When you get to a certain age, you still kid yourself that your peers are somehow older than you. After all, you are young. Nothing has changed despite the advancing years. You like the same things you always did – gossip, lipgloss, bags, jewellery (like Patsy, I seem to have forgotten the word accessories). Not to mention the things everyone else loves too, from family to theatre to music.
And it’s music, or at least live music, that does my head in. I made a private pact a few years ago only to see bands where I could either sit down, knew all the words – or preferably both. It generally means that the rest of the audience will be my age. Which means they are old. And I am not.
Last week we were at an excellent gig at Bush Hall. Green Gartside. Not an absolute favourite but a real love from my 19 year old self. I looked around at the grey beards, the tent dresses, the specs, the bald pates and tasteful earrings, and thought, dear God do we look like this? And yes, I guess we do.
And then I thought, everyone in this room has the best musical pedigree. They have probably seen the greats the first time round, as well as the second and third. They have experienced music in the 60s, 70s, 80s, 90s, and 21st century. In real time. Not as back catalogue.
Yes, I realized, these guys are the original festival goers, as kids, as grown ups, and now with their own kids. Like me, they’ll have under their I-have-seen belt a selection of the following: Bowie, Lou Reed, Roxy Music, The Stiff. The Tubes, Two Tone. Springsteen. The Cure, The Flaming Lips, Primal Scream, Pulp. Kraftwerk. Dury, Dr Feelgood. The Stones, Sparks. Elton John, Joe Jackson, The Who. Not to mention the obscure bands that only you seemed to love, the flashes in the pan.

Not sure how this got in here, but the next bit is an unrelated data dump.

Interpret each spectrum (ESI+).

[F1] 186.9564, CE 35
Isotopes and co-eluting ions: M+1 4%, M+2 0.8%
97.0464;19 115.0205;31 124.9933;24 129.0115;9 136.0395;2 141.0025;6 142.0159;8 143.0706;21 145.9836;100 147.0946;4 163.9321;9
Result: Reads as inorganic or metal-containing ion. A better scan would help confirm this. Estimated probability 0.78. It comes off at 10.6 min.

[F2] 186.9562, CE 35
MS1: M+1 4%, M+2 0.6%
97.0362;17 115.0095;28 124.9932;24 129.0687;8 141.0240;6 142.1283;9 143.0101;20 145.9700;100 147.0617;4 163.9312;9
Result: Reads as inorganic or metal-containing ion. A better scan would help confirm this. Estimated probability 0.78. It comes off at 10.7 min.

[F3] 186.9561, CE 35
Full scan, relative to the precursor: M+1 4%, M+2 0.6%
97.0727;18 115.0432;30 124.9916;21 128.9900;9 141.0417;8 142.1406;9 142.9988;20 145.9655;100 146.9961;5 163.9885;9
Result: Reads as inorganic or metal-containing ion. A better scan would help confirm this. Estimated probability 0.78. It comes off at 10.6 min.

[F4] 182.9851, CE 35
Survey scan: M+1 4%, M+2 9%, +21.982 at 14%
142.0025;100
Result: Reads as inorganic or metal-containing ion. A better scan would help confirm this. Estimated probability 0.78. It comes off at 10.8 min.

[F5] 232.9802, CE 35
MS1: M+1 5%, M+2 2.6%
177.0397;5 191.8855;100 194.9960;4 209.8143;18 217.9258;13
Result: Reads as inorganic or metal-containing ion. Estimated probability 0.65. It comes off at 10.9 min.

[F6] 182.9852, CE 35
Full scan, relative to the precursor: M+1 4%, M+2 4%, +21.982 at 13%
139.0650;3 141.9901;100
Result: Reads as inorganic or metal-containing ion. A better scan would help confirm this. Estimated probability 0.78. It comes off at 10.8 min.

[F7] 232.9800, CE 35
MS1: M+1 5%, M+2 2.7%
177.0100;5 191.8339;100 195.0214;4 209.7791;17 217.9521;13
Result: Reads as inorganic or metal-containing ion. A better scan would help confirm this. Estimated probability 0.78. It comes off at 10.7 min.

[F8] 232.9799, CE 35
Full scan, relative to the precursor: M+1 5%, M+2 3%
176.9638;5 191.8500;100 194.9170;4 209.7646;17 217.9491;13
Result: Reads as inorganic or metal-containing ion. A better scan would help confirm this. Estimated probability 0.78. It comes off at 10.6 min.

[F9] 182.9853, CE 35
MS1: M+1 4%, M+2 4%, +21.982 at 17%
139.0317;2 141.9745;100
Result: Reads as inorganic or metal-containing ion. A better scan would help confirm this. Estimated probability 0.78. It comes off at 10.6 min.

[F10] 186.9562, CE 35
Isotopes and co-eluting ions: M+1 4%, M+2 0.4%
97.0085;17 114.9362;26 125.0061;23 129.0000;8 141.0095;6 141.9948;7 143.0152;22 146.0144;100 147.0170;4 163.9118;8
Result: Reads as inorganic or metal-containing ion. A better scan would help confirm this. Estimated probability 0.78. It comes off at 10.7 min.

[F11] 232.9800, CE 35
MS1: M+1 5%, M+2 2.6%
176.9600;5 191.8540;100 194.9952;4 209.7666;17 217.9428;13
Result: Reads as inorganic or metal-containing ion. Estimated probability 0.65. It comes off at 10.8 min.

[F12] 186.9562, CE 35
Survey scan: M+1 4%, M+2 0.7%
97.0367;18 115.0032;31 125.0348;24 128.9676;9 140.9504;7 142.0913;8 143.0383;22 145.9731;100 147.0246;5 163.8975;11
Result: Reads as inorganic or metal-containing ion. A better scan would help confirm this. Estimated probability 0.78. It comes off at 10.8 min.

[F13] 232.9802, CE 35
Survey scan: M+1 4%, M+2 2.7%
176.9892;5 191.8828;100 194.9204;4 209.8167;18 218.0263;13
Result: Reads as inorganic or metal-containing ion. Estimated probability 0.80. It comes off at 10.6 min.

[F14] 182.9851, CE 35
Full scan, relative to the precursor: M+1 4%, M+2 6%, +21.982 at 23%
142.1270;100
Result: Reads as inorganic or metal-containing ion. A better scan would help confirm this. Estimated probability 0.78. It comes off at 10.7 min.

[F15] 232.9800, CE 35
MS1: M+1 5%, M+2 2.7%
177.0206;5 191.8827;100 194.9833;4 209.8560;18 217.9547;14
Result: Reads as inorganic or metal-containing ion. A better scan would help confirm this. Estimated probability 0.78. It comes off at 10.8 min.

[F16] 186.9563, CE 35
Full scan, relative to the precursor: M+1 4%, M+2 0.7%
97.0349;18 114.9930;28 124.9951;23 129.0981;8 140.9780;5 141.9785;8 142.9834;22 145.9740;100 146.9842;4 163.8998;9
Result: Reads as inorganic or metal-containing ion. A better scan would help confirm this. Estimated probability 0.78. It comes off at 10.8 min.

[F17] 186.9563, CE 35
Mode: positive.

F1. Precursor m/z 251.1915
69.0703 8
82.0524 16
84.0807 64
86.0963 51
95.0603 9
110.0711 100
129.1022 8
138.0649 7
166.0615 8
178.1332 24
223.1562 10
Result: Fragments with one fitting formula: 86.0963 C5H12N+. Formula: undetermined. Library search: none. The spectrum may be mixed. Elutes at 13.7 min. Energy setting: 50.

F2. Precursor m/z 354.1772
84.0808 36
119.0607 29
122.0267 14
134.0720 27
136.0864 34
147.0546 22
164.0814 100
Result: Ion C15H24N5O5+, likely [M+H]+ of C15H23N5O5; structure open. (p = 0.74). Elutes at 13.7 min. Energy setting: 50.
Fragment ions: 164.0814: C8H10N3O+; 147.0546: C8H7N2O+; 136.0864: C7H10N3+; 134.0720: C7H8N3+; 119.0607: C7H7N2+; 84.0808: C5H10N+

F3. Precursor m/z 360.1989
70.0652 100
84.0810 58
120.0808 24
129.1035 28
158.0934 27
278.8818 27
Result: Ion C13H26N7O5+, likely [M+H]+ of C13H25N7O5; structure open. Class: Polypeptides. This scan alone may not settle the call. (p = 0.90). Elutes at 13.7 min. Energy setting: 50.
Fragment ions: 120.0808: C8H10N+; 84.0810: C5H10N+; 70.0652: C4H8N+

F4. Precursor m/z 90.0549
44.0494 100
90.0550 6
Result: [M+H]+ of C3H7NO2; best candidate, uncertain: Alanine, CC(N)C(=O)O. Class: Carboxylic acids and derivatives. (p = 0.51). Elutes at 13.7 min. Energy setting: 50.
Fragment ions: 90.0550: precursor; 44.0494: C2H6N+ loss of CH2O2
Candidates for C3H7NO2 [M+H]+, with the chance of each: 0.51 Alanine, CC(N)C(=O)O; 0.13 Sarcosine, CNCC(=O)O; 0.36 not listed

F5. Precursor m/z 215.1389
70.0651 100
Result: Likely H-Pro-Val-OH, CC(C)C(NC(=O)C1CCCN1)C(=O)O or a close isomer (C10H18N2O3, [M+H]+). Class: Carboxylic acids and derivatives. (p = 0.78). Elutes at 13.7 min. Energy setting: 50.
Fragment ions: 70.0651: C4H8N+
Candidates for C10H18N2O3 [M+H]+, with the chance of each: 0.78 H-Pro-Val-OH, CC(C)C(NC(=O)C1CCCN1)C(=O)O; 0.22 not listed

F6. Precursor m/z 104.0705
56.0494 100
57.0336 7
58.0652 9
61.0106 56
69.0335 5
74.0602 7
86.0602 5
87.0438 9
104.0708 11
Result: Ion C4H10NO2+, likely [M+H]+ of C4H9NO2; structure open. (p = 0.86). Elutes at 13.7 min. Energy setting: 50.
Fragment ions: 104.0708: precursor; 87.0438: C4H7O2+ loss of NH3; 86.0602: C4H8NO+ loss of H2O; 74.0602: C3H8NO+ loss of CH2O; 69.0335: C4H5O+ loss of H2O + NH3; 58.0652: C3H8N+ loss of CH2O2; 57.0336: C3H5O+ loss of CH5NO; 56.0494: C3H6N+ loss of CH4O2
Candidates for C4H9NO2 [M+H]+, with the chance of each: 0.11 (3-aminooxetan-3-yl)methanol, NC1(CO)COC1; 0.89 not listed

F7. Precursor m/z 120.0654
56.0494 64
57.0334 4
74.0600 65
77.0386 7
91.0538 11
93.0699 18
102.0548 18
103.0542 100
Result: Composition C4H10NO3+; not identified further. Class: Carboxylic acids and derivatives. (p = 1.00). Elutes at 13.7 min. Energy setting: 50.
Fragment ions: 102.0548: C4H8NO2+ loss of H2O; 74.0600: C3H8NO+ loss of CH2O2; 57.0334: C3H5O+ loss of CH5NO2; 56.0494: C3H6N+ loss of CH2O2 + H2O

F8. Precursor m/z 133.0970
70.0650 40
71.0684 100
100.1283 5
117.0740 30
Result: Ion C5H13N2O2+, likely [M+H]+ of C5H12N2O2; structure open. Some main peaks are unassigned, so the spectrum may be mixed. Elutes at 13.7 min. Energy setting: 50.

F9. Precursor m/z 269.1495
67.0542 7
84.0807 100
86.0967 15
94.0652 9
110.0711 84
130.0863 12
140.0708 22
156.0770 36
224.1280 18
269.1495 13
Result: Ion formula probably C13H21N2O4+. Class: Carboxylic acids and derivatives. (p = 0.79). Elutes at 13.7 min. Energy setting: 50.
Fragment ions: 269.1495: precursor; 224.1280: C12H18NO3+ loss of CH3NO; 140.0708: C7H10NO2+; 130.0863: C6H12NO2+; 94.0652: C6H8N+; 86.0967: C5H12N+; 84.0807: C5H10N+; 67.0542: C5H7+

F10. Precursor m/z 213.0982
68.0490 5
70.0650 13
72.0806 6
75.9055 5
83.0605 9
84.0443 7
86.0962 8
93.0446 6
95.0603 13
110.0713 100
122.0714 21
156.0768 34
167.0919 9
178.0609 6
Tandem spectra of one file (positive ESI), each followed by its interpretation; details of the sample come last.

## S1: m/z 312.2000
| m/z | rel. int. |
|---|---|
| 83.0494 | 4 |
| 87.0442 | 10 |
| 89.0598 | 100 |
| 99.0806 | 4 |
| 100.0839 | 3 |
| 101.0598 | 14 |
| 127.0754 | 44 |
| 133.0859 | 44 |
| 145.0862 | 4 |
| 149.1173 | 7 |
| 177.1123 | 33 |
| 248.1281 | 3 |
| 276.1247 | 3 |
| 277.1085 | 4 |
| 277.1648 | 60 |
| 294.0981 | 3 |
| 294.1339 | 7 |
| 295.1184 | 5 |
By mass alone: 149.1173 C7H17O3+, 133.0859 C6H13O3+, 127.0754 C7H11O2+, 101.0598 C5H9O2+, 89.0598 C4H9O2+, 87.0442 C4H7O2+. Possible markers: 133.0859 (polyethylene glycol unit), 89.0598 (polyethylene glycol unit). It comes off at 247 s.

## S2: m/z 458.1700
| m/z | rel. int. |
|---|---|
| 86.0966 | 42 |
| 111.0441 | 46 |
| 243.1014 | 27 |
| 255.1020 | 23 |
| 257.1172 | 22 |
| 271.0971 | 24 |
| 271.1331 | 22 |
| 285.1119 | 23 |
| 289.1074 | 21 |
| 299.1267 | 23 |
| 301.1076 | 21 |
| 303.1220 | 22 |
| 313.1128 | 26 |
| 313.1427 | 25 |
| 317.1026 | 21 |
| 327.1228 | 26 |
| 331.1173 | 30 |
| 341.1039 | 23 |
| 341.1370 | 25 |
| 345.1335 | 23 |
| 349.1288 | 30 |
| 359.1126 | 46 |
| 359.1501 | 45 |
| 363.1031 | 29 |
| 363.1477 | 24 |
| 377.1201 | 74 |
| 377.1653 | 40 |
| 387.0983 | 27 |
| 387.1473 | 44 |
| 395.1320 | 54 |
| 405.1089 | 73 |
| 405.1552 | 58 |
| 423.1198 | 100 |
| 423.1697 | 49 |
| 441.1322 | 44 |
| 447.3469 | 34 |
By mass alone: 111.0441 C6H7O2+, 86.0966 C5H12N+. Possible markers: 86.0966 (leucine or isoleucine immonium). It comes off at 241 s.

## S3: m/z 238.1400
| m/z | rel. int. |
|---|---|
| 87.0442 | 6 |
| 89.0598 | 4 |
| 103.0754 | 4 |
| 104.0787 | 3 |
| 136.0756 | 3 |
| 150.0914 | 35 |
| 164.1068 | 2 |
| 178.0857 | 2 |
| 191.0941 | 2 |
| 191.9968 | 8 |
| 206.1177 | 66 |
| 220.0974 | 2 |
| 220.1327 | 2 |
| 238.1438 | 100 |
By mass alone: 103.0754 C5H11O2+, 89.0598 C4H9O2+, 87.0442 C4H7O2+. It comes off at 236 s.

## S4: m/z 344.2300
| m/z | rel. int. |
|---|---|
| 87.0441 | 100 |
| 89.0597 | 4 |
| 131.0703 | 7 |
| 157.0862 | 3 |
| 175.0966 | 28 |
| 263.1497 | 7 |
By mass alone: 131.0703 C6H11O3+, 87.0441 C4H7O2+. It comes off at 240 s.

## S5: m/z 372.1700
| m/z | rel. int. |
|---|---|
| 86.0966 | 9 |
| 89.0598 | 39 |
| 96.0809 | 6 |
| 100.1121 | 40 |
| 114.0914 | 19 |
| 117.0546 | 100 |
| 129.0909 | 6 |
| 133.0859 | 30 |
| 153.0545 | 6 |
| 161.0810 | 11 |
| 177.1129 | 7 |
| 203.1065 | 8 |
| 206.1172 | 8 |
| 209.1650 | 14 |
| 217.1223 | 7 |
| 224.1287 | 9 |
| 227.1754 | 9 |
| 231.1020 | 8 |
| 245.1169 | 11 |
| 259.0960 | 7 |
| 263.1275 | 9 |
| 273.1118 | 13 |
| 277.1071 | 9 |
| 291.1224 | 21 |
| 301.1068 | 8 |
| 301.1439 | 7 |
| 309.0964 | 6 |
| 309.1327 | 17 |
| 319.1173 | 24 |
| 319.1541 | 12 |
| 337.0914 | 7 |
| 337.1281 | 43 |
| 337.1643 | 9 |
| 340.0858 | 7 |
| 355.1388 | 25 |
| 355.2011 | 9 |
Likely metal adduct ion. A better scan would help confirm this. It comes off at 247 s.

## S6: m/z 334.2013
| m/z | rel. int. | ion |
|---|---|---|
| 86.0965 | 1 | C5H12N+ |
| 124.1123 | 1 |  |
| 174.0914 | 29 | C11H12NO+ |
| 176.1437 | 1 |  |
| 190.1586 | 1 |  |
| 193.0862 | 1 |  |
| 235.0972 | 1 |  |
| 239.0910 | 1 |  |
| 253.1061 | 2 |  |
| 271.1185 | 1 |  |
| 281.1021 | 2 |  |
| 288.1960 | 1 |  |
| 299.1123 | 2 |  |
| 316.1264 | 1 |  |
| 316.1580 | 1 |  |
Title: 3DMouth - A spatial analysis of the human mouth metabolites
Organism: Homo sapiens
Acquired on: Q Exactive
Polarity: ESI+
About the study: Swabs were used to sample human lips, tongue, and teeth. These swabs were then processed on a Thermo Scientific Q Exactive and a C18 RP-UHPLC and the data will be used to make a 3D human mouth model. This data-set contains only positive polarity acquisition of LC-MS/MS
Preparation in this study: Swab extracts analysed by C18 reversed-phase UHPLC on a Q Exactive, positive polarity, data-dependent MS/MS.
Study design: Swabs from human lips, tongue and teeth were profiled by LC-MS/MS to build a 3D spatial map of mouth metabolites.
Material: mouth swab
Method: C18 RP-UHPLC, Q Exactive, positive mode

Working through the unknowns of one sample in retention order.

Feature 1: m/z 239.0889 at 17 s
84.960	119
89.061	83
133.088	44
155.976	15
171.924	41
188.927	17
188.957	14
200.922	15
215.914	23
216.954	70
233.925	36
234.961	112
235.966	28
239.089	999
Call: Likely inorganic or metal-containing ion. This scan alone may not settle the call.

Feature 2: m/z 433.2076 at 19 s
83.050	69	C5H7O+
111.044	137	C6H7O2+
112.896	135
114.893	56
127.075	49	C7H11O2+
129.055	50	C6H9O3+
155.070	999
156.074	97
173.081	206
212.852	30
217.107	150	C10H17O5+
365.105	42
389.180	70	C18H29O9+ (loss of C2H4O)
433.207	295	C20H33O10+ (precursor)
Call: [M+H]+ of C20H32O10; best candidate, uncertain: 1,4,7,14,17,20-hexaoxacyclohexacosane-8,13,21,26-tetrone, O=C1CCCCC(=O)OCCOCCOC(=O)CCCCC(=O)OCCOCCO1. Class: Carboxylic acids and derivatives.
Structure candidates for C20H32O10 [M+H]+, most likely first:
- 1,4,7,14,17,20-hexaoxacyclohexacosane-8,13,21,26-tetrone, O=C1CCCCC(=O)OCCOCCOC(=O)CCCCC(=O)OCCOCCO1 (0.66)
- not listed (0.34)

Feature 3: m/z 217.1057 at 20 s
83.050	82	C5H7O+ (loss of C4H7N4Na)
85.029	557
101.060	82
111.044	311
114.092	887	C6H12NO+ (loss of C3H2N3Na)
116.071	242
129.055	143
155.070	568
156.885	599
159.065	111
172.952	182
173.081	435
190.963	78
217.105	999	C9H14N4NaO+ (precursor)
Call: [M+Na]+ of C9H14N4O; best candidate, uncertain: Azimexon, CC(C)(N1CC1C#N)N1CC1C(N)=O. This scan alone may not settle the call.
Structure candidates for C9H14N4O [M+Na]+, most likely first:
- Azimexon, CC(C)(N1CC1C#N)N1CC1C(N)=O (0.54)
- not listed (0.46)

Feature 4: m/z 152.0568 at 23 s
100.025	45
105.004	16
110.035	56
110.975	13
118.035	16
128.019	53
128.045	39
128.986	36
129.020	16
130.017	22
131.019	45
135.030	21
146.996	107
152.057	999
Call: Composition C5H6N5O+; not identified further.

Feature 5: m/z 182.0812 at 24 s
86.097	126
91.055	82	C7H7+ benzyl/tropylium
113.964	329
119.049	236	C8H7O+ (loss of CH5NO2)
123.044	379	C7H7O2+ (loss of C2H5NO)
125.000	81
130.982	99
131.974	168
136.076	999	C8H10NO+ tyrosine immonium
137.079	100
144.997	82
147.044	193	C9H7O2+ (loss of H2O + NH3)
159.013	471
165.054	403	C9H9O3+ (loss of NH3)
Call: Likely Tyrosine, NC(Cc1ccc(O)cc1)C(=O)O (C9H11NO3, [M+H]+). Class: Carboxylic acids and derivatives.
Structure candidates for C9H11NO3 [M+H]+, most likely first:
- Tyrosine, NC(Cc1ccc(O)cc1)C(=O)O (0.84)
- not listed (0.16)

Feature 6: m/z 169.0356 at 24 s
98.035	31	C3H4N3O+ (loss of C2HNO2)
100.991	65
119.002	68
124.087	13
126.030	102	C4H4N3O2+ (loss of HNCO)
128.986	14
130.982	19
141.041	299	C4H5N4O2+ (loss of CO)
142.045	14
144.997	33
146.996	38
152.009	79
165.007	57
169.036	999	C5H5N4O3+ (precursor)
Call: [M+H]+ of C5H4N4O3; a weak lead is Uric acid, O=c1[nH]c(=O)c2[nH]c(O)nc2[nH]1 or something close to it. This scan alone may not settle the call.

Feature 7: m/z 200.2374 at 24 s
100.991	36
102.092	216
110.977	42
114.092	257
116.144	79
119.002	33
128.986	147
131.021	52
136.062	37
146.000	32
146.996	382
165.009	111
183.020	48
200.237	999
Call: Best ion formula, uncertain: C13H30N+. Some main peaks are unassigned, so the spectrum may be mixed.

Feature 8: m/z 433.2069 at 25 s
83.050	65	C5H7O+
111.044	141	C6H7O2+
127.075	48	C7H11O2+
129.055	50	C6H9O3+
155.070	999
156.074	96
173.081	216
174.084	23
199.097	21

My kids and our younger friends drool at the idea of some of the things we have seen and again revisited. They are in awe of tales of the great venues – The Rainbow (Roxy supporting Bowie), Hammersmith Palais, The Music Machine (KOKO two brandings ago) where we saw Dexys Midnight Runners supporting the Clash. Even The Town and Country before it became The Forum.
Don’t get me wrong. I do ‘modern’ too. Sometimes I break my rule and go to see someone I don’t know well, a contemporary I have grown to love in the comfort of my home (thank you 6 Music).
This is where I encounter the opposite problem. The crowd are half our age. We have to stand and all the songs are unfamiliar. The performer gives a shout-out to their Mum and Dad, and eyes turn towards us before finding the other middle aged folk in the room with the proud smiles. But it’s still great.
So until the day comes when live music no longer appeals, I have to get over myself. Feel proud and privileged of my past and of present. Be dignified. And know that whoever is on stage, I am in the audience, a fan, and an integral part of the love in the room.
Words: Susie Innes
Why It Matters comes in association with Discount Insurance, whose big boss bloke Steve lives in NW5, so he’s offering Kentishtowner readers a £10 M&S voucher with every new policy. Which seems like quite a nice deal to us.